Giving the people back their four days public holidays.
Portugal’s new Socialist government got the thumbs up from Parliament on Friday to rescind probably one of the the worst changes from the previous government and give the people back their four days public holidays that were taken away and were not going to be returned until 2019. Ridding Portugal of austerity is a huge badge of honor for the new government.
The holidays were taken away by the previous center-right coalition government in an attempt to improve productivity after a debt-heavy Portugal received a 78 billion-euro ($84.8 billion) bailout in 2011 during Europe’s financial crisis. which, backed by the Communist Party and radical Left Bloc, took power in November.
So this year’s public holidays will include:
Corpus Christi – 26th May
The Feast of Corpus Christi is a Catholic festival celebrated on the second Thursday after Whitsun.
Corpus Christi means the Body of Christ and refers to the elements of the Eucharist also called the Holy Communion, Last Supper or Lord’s Supper
The emergence of Corpus Christi as a Christian feast didn’t happen until the second half of the thirteenth-century with the efforts of nun called Juliana of Liège.
Since childhood, Juliana had been claiming that God had been telling her that there should be a feast day for the Eucharist and eventually she petitioned the Bishop of Liège. In those days bishops could order feasts in their local dioceses. The bishop agreed to the feast and convened a synod in 1246 and ordered that a celebration of Corpus Christi should be held annually.
The Corpus Christi celebration only started to become more widespread after both Juliana and the Bishop had died. In 1264 Pope Urban IV issued the papal bull Transiturus in which Corpus Christi was made a feast throughout the entire Latin Rite.
Corpus Christi is primarily a Roman Catholic feast, but it is also acknowledged in the calendar of a few Anglican churches, most notably the Church of England. It is also celebrated by some Western Rite Orthodox Christians. Across many parts of medieval Europe, Corpus Christi was a popular time for the performance of mystery plays.
Republic Day – 5th October (In Portugal it is known as “Implantation of the Republic”.)
In Portugal it is known as “Implantation of the Republic”.
It commemorates the establishment of a republican form of government in 1910 when the monarchy, the House of Braganca, that had been in power since the 11th century was overthrown in a bloodless revolution.
The king at the time was Manoel II, and a French style republic was put in place after he was overthrown.
The First Republic lasted for just 16 turbulent years, ending with the 28 May coup d’état of 1926.
This put in place a military dictatorship known as the National Dictatorship. This was followed by the fascist Estado Novo (New State) regime of António de Oliveira Salazar, and proved to be the longest serving authoritarian regime in Western Europe.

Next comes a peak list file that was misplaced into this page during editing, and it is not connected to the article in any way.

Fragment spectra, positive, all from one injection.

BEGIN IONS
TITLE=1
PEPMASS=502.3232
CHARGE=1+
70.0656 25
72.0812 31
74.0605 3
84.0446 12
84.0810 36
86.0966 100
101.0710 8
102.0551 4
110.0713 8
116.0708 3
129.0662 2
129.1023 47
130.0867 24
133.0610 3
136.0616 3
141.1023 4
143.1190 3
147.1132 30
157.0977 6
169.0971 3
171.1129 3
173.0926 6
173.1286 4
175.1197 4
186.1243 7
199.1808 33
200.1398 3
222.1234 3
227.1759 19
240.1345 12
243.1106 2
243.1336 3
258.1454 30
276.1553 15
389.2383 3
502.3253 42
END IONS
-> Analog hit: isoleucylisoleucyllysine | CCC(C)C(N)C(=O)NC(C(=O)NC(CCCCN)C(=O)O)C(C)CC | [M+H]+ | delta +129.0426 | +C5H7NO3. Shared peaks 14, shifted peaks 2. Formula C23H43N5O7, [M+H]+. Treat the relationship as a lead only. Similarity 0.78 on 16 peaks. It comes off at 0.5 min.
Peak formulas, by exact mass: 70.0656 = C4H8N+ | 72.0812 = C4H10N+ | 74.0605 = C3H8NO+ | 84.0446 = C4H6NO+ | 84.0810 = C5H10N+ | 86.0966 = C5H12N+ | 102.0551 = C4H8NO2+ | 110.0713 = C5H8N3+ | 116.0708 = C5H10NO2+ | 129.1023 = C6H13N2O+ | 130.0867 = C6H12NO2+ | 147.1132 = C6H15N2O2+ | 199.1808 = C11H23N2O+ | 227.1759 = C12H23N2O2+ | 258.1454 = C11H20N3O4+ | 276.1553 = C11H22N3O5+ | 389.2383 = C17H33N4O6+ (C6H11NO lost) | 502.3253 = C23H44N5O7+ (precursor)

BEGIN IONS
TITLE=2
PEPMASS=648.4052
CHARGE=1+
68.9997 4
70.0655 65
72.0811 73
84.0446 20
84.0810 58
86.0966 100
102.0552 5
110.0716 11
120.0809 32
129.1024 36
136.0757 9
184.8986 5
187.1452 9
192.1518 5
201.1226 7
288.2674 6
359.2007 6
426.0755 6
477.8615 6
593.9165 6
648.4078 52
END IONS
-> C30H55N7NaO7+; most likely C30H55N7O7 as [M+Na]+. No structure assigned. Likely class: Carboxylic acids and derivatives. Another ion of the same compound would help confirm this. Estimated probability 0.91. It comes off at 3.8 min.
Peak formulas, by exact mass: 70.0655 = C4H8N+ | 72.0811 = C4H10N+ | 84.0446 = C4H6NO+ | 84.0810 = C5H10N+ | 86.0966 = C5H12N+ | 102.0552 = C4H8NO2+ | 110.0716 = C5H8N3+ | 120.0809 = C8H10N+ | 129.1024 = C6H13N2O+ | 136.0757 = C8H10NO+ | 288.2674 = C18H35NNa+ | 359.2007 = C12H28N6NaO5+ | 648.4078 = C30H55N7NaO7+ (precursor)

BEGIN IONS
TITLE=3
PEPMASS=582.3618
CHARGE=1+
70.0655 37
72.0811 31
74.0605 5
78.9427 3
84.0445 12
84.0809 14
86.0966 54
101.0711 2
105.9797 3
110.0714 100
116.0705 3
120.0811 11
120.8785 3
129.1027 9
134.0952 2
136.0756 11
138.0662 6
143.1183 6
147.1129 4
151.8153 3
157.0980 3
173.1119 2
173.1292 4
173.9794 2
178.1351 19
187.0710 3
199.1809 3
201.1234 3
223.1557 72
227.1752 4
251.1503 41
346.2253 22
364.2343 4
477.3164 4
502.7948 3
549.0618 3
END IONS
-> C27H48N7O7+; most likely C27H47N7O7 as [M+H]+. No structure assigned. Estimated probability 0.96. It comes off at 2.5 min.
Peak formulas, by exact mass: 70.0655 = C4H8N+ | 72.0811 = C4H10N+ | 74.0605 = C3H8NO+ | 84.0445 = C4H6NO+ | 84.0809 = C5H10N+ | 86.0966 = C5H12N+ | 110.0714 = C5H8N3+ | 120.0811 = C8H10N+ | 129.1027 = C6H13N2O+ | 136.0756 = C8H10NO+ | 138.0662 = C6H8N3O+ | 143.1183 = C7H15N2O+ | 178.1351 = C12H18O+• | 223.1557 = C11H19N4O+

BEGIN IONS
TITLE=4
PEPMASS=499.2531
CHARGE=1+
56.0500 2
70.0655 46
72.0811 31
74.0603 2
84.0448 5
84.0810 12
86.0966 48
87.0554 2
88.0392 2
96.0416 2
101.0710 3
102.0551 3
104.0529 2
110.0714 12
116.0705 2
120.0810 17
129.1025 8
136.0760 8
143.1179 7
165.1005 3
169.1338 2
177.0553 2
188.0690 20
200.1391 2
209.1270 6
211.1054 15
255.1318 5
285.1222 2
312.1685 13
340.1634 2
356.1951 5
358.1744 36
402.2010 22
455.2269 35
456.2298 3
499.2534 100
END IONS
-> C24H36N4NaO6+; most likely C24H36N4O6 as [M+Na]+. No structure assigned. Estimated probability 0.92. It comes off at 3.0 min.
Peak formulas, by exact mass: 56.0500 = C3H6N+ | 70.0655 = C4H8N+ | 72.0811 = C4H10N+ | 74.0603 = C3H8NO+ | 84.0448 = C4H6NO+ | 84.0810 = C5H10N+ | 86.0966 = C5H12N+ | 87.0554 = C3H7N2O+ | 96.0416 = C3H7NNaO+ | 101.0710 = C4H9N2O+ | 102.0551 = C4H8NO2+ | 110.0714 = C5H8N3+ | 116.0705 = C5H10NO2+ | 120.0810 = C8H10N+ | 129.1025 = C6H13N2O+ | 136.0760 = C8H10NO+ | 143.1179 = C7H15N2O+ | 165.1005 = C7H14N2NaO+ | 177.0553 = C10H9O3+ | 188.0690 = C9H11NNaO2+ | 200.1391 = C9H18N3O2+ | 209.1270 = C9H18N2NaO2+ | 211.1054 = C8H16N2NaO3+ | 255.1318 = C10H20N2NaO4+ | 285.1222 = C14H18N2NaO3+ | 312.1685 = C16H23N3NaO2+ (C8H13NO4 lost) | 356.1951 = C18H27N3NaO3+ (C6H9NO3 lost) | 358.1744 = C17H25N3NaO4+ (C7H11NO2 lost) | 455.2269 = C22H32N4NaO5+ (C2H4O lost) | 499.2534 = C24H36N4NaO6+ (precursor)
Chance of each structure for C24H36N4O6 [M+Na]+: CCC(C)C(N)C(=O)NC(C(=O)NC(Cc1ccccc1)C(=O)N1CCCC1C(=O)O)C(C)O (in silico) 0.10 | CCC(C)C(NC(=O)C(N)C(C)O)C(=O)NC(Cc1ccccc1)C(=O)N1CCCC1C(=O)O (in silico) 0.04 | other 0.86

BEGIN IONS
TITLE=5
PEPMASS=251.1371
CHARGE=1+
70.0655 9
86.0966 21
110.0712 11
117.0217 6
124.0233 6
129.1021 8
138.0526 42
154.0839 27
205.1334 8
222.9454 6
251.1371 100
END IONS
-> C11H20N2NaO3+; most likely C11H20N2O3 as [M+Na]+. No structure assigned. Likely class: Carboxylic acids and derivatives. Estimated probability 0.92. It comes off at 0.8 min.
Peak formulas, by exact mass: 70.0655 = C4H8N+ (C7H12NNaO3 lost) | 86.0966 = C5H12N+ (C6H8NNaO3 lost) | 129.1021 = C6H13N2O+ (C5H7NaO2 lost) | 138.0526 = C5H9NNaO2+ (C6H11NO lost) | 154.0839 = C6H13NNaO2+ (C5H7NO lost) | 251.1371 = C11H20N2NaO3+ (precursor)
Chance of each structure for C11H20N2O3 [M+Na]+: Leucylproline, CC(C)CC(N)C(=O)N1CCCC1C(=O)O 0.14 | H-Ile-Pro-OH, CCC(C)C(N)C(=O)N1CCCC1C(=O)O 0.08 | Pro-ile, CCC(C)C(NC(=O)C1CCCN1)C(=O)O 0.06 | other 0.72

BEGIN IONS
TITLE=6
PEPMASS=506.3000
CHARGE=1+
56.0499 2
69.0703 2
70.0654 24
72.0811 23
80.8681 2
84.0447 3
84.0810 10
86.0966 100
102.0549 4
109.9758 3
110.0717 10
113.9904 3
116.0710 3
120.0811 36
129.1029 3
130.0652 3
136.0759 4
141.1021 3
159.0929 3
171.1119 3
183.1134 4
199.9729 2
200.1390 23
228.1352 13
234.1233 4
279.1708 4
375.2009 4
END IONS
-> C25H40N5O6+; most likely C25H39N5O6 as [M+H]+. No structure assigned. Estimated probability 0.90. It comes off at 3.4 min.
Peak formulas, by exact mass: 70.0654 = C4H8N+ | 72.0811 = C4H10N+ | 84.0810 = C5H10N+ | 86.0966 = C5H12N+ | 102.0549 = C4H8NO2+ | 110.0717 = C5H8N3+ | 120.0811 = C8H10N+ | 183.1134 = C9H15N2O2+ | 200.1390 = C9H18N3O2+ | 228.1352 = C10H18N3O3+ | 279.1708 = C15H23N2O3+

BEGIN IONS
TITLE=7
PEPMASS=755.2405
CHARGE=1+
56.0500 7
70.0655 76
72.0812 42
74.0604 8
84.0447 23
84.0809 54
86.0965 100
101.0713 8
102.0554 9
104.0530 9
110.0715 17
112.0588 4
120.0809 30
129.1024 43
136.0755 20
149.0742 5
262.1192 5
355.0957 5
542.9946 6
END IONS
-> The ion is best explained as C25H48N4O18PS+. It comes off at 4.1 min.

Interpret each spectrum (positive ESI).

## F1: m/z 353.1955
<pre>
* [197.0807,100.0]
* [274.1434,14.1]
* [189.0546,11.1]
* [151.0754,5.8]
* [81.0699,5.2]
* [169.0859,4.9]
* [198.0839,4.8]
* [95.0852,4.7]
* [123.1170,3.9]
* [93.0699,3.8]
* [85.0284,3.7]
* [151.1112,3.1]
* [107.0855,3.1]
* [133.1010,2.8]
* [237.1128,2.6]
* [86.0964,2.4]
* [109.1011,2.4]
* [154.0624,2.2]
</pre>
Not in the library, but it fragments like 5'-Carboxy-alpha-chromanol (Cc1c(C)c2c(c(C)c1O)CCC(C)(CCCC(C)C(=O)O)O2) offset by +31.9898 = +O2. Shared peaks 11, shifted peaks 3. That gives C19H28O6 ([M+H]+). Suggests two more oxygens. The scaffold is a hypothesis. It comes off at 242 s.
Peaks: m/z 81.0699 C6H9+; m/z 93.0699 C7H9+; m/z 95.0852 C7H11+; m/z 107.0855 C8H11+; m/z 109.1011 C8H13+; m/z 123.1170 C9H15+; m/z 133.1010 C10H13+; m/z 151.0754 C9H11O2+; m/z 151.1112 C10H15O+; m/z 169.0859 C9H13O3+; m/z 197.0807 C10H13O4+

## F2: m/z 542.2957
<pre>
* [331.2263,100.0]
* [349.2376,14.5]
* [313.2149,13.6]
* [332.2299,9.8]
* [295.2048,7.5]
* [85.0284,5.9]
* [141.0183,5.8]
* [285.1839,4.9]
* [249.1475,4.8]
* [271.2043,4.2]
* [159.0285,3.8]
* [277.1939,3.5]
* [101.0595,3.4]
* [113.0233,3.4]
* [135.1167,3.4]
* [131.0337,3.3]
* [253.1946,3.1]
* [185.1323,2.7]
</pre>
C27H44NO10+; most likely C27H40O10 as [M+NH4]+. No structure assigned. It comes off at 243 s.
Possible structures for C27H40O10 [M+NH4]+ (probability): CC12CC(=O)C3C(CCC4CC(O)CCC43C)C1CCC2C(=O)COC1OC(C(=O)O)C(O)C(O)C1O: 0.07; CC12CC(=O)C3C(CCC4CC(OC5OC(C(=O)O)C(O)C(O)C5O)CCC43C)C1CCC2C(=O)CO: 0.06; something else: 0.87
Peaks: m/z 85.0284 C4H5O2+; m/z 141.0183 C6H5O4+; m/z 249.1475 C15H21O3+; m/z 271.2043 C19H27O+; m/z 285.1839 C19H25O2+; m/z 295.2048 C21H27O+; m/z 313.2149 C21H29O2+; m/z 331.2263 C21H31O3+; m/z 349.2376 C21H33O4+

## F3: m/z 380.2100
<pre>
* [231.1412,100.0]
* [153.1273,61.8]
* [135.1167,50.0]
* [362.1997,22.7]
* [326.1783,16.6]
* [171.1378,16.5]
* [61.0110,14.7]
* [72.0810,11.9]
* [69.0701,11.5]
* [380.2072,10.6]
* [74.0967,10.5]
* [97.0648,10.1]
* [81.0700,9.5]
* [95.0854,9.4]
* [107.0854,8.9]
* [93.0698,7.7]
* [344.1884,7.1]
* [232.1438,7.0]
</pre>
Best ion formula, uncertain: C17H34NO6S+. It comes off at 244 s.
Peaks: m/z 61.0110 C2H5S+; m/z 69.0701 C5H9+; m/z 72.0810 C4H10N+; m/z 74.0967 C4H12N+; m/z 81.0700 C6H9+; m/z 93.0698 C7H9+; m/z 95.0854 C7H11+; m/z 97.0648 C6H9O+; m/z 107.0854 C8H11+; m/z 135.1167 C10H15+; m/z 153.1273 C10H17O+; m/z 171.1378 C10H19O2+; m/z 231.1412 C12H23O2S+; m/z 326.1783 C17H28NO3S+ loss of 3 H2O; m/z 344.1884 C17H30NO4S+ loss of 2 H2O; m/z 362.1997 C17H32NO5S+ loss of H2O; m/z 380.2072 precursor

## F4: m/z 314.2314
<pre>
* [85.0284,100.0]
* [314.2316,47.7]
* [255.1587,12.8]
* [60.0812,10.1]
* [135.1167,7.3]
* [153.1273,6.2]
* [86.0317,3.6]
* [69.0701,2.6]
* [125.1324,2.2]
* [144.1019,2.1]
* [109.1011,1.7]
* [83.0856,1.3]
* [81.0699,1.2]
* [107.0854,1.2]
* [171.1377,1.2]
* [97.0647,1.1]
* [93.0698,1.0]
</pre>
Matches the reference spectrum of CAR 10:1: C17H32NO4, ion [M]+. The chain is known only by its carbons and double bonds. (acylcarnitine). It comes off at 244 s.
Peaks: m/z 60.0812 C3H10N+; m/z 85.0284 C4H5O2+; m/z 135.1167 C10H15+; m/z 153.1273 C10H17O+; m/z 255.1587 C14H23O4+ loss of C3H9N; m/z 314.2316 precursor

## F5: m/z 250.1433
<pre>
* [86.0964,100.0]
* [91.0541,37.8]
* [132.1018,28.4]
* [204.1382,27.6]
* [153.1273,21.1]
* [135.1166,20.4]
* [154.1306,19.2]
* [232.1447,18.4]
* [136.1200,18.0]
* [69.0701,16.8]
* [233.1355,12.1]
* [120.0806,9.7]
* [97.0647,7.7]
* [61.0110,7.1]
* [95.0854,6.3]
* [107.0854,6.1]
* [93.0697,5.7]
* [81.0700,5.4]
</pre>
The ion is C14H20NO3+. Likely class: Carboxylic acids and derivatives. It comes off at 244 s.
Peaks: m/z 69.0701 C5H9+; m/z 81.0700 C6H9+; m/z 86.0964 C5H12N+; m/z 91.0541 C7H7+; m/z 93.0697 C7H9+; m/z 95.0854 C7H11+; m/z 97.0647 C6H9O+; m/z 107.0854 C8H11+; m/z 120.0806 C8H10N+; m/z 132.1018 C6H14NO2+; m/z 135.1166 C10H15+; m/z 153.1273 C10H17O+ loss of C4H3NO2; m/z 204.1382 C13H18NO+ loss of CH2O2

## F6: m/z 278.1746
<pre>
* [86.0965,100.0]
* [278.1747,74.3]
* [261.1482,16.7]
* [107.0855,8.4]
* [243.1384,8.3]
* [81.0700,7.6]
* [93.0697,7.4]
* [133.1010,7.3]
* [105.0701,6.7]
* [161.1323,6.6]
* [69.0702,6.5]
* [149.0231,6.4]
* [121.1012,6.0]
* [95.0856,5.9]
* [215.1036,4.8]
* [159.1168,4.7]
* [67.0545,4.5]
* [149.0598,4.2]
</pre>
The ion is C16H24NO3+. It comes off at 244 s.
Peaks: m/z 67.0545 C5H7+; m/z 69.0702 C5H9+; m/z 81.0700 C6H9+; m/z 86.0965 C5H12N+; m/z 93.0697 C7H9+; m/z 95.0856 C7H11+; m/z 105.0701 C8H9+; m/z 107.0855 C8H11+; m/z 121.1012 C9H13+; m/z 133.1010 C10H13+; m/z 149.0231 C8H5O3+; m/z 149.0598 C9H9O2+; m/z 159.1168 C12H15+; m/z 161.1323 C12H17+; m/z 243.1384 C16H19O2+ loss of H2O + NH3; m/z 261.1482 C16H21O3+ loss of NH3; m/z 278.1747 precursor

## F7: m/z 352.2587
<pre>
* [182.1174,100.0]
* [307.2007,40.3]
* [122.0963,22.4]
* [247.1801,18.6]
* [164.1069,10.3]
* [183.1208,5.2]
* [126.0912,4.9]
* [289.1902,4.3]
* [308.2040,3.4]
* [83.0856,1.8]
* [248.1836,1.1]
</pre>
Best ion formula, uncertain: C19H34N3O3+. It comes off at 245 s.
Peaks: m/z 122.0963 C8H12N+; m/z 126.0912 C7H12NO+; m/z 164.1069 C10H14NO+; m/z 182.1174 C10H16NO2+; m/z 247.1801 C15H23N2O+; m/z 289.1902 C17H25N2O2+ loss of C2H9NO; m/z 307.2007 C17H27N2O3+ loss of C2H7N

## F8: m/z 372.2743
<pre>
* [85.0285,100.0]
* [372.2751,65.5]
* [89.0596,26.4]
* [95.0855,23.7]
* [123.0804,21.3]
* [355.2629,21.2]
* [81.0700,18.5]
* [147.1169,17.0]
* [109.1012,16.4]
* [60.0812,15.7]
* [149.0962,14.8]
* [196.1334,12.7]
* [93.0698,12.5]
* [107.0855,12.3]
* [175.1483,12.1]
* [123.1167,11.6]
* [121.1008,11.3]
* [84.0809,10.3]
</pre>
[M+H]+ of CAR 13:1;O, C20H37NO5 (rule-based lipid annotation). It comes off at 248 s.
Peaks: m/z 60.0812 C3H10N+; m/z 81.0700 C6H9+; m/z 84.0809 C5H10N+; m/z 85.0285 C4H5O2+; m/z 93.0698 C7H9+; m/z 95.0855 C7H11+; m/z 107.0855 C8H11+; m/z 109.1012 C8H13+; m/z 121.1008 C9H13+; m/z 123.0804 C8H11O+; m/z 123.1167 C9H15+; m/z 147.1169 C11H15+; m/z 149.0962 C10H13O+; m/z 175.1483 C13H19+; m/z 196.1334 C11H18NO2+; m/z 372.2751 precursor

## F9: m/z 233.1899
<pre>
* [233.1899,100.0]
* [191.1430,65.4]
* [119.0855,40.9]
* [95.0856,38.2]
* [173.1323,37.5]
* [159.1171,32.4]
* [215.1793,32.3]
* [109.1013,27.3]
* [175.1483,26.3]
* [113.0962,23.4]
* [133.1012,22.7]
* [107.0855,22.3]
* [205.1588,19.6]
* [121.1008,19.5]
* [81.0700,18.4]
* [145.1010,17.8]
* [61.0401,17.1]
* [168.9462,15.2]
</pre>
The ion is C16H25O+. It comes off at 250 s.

All Saints’ Day – 1st November
All Saints’ Day, also known as All Hallows (hence Halloween – All Hallow’s Eve) is celebrated on November 1 as a commemoration day for all saints.
The first All Saints’ Day occurred on 13 May 609 C.E. when Pope Boniface IV accepted the Pantheon in Rome as a gift from the Emperor Phocas.
The Pope dedicated the day as a holiday to honour the Blessed Virgin and all the martyrs.
During the reign of Pope Gregory III, the festival was moved to 1 November and was expanded to include the honouring of all saints.
The day survived the Reformation, though the Protestants combined it with All Souls’ Day, which was on 2 November.
The day was abolished as a church festival in 1770, but may be celebrated by many churches on the first Sunday in November.
In Roman Catholicism, All Saints’ Day is a Holy Day of Obligation. This means Catholics must go to Mass on the date unless there is a good reason not to attend, such as illness.
In recent years, it has become common in many churches to commemorate those who died during the year on the day itself.
The tradition of placing candles on the graves the evening before All Saints’ Eve is becoming more common.
Restoration of Independence Day -1st December
This holiday is always celebrated on 1 December and marks the reinstatement of sovereignty after the period of Spanish rule between 1580 and 1640.
Portugal was plunged into a a royal crisis in 1587 following the death of the young King D. Sebastião at the battle of Alcácer Quibir in North Africa.
The King of Spain, Philip II, seized this regal vacuum and invoked his right to succession – he was the grandson of D. Manuel I of Portugal. He ascended to the throne and managed to achieve an Iberian Union for the first and only time.
With Philip II as King, Portugal became involved in a war with the traditional enemies of Spain, such as England and the Low Countries. Portugal lost a great part of its naval fleet and much of it’s empire – though they did manage to thwart Dutch ambitions in Africa and South America.
Fearing for the loss of Portugal’s status, a revolution was led by the nobility and high bourgeoisie. On 1 December 1640, 60 years after the crowning of Philip I, the Portuguese monarchy was restored and and a new ruling dynasty, the House of Bragança, was founded.
So there you have it – Portugal returns to 13 official public holidays a year, although many workers receive 14 days holiday due to the many employers and companies that give an extra day off at Carnival time.